This will be the last of my Lake Powell reflections. It correlates directly with what the topic of discussion of the Day of Learning at Northwestern was centered on today: creation care.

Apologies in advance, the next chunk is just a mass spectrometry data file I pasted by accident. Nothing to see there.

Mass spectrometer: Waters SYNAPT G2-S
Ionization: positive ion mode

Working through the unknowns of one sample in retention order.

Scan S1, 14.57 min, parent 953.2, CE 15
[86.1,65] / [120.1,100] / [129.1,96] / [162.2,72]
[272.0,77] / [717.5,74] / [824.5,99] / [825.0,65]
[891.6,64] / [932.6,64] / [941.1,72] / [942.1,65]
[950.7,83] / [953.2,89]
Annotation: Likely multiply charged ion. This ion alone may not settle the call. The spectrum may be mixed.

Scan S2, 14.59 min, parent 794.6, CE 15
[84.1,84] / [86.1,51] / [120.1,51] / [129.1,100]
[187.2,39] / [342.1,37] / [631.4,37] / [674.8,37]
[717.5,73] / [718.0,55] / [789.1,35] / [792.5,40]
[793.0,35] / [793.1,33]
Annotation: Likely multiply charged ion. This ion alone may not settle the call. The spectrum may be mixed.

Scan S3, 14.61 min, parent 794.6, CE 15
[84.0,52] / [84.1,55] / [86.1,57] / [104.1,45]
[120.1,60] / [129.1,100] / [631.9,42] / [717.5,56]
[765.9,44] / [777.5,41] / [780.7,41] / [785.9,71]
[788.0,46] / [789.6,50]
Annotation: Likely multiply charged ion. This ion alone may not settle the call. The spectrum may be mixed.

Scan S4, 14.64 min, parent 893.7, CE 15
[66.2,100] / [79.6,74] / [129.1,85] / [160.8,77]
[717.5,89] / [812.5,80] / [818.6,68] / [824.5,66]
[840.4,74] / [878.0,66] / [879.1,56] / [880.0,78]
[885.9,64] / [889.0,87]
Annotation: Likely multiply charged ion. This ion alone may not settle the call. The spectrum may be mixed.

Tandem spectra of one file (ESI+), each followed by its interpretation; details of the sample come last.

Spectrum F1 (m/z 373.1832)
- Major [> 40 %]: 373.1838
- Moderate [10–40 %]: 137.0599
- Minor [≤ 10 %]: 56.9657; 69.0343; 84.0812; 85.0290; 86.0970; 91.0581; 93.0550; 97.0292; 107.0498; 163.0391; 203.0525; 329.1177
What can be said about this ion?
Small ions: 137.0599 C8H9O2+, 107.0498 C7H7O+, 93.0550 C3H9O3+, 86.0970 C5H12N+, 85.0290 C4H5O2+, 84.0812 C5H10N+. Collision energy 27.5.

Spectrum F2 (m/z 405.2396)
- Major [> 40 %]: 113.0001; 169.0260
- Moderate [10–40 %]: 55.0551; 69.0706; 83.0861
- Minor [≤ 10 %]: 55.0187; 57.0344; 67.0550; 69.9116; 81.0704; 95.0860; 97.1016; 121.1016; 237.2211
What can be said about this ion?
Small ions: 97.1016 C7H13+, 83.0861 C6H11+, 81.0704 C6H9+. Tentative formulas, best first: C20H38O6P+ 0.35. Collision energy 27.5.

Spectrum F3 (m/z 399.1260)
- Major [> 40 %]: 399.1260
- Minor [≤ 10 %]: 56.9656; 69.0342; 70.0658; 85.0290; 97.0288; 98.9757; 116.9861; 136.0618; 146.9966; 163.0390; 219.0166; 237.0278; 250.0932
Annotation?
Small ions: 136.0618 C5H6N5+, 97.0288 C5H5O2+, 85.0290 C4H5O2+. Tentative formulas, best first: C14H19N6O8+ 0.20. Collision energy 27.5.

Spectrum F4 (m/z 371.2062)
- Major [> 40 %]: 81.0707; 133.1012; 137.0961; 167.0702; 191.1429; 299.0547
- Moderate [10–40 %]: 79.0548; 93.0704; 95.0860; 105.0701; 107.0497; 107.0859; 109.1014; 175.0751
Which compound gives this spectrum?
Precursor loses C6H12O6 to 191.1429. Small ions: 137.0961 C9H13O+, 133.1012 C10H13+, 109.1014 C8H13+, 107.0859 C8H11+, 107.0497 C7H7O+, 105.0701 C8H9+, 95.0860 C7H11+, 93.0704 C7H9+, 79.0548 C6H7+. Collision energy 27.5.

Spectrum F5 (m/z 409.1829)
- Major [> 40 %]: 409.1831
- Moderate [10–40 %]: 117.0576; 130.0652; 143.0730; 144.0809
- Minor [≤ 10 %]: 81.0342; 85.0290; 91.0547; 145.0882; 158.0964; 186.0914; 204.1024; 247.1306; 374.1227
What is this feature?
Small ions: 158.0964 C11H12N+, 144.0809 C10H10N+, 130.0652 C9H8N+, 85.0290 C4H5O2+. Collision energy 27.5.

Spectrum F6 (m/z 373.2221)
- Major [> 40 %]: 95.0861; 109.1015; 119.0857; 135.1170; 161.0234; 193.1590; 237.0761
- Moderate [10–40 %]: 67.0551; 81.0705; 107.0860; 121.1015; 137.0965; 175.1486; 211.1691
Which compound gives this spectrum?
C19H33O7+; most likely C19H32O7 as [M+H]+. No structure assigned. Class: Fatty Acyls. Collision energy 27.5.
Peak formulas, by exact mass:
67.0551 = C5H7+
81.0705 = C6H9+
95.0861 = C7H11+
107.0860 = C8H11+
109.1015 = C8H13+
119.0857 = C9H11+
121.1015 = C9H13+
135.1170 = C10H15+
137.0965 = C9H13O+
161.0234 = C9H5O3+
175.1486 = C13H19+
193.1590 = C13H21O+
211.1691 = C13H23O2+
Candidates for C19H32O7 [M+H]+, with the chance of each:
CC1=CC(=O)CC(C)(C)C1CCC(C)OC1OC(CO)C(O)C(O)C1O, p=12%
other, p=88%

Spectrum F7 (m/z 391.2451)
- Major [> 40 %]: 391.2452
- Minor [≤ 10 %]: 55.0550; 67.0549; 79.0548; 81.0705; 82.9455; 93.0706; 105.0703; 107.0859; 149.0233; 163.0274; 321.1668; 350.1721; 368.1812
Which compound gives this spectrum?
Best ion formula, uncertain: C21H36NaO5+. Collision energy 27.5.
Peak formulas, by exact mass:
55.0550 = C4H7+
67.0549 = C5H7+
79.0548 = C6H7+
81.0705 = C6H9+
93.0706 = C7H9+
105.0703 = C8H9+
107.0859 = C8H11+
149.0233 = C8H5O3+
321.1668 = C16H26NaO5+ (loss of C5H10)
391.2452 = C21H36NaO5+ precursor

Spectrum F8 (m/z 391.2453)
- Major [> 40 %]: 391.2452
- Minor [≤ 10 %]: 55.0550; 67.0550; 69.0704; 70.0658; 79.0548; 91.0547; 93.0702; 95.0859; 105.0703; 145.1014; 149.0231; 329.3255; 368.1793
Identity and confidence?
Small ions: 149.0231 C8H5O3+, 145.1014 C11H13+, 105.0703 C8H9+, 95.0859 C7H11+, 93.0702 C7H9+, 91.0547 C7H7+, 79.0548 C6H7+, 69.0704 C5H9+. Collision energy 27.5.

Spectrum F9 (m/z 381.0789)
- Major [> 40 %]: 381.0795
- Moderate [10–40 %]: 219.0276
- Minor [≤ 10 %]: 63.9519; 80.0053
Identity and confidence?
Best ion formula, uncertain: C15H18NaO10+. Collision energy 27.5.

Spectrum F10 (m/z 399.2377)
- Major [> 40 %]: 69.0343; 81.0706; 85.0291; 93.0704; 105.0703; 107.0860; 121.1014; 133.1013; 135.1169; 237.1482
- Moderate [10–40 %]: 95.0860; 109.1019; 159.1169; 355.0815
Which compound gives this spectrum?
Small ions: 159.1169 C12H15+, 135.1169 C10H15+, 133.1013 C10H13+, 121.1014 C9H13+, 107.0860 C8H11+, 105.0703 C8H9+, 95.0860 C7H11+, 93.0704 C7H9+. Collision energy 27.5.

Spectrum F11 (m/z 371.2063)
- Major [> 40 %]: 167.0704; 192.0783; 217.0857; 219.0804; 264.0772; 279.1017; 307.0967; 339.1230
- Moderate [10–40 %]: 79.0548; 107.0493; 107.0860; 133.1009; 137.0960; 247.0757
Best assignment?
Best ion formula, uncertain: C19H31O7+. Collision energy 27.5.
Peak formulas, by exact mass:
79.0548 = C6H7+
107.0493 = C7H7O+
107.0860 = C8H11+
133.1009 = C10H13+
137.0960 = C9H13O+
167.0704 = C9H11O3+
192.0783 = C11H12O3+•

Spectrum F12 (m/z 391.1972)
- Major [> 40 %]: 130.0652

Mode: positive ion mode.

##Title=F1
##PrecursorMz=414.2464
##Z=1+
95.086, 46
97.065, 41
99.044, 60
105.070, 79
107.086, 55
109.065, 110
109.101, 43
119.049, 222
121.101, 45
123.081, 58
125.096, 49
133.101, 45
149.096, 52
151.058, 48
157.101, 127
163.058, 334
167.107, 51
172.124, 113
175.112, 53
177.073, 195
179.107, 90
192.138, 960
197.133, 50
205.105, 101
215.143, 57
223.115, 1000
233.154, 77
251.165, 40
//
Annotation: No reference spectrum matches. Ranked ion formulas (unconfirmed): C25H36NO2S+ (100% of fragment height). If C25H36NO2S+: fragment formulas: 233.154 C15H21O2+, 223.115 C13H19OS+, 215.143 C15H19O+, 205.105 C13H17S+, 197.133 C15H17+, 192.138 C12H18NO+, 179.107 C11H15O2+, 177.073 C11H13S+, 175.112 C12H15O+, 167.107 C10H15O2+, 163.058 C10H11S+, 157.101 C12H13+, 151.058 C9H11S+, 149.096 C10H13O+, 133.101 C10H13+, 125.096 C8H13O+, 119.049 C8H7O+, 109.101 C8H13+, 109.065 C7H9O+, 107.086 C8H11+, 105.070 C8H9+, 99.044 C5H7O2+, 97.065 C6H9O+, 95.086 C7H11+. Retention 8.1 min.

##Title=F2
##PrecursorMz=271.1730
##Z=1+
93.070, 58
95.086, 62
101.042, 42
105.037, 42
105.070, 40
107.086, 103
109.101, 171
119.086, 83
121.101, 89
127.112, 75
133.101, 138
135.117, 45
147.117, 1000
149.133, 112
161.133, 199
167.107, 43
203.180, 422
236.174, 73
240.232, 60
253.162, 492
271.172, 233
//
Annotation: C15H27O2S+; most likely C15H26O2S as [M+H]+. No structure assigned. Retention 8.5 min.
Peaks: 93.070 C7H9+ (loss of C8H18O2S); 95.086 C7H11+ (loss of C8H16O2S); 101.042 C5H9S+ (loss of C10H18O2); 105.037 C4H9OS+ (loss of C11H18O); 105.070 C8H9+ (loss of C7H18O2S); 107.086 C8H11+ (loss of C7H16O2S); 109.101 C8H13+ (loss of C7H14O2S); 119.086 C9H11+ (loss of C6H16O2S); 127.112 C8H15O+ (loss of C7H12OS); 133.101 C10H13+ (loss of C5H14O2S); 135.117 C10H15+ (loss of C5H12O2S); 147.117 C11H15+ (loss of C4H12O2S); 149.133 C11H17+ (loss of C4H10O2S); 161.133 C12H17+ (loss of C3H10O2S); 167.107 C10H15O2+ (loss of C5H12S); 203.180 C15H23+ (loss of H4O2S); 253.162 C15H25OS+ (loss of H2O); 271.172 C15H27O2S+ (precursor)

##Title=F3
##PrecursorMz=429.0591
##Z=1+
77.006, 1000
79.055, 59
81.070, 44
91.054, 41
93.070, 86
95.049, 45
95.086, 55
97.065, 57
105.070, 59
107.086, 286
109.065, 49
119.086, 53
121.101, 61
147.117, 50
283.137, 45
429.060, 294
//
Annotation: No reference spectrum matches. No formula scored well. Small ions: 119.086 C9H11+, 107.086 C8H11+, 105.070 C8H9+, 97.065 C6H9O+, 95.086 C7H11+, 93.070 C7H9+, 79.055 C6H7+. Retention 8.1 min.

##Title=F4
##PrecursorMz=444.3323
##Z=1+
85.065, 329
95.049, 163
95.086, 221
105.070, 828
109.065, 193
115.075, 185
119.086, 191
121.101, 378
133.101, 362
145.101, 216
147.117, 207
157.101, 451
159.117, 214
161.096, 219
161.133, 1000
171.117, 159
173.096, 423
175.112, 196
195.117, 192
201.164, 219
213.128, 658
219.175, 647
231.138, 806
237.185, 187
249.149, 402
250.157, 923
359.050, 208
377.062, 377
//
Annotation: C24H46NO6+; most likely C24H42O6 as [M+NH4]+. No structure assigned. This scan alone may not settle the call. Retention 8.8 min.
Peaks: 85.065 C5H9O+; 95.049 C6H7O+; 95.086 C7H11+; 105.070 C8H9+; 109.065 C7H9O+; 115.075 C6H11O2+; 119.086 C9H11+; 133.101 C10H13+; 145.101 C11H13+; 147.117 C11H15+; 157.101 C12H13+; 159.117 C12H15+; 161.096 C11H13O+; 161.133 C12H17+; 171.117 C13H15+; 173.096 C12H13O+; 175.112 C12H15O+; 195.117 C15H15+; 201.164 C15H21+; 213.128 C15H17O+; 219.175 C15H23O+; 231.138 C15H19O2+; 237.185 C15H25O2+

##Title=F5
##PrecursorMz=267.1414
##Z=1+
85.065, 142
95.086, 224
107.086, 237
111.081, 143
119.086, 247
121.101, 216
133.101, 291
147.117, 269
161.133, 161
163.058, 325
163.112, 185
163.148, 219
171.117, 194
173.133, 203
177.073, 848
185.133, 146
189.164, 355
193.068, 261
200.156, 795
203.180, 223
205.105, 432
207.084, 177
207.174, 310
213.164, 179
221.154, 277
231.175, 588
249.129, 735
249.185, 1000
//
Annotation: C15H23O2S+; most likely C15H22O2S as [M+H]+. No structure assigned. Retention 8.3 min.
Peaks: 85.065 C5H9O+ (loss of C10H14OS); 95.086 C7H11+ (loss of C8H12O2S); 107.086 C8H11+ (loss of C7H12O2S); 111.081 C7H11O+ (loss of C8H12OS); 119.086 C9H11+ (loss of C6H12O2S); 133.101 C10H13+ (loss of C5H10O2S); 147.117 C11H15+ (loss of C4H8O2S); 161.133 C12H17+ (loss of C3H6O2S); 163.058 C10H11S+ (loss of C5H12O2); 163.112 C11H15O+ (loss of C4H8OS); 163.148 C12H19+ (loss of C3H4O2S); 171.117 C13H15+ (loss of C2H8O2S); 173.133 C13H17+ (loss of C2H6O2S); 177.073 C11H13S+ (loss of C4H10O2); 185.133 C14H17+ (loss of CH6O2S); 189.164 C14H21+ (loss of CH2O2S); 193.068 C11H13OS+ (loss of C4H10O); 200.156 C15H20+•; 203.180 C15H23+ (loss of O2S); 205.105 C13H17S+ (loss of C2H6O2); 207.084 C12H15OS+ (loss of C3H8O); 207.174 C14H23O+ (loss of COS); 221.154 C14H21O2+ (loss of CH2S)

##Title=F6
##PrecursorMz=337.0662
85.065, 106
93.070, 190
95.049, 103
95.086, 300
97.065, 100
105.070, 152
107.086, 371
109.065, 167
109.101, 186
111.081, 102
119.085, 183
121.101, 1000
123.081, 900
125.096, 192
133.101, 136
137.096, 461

It was a common occurrence over the course of our kayak trip to hear something to the effect of, “I don’t know how somebody can see nature in this form and not believe in some creator God.” This is nothing new or profound and to be honest, not really the direction I will be taking this either. But I do think that many Christians would agree that through nature, God is experienced. Or is it God? To me, if we say we are experiencing God when we are in nature, when we are in the mountains, or when we are kayaking the canyons of Lake Powell, we are elevating the creation of God to God himself. We are on the verge on pantheism . . . that God dwells in everything. And I think this is something we should be careful of. And maybe, what we experience when we are in nature, is NOT God, but rather the glory of God or more specifically, the creation of God being what it was created to be. The creation that pervades Lake Powell (at least the small part that I was in) is untouched by commercialism, and for the week we were there, untouched by tourists. Creation stands as creation. Karl Barth, in his theology, discusses the poles of divinization and secularization. I think his discussion on culture using these as guideposts can also inform our discussion on nature. The nature that my friends and I were experiencing day after day was special because it stood as the creation of God being the creation of God. It had not been touched by developers who would try to divinize it into being some sort of heavenly realm here on earth, nor had people not cared for the land by littering everywhere. People had treated it as the creation of God, not making something more out of it than God created it to be and not making something less out of it than God created it to be. God’s creation was being God’s creation. Thus, maybe we were mistaken when we said we were experiencing God in nature. Maybe we were experiencing creation, and by experiencing creation as creation, we began to see what it was like to participate in the kingdom of God, no matter how imperfect our idea of the heaven of God may be. I think it would be a mistake to equate the beauty of Lake Powell with God. But I would not have a problem with stating that the beauty of Lake Powell captivates us and transfuses us with the grace of God to participate in the life of God.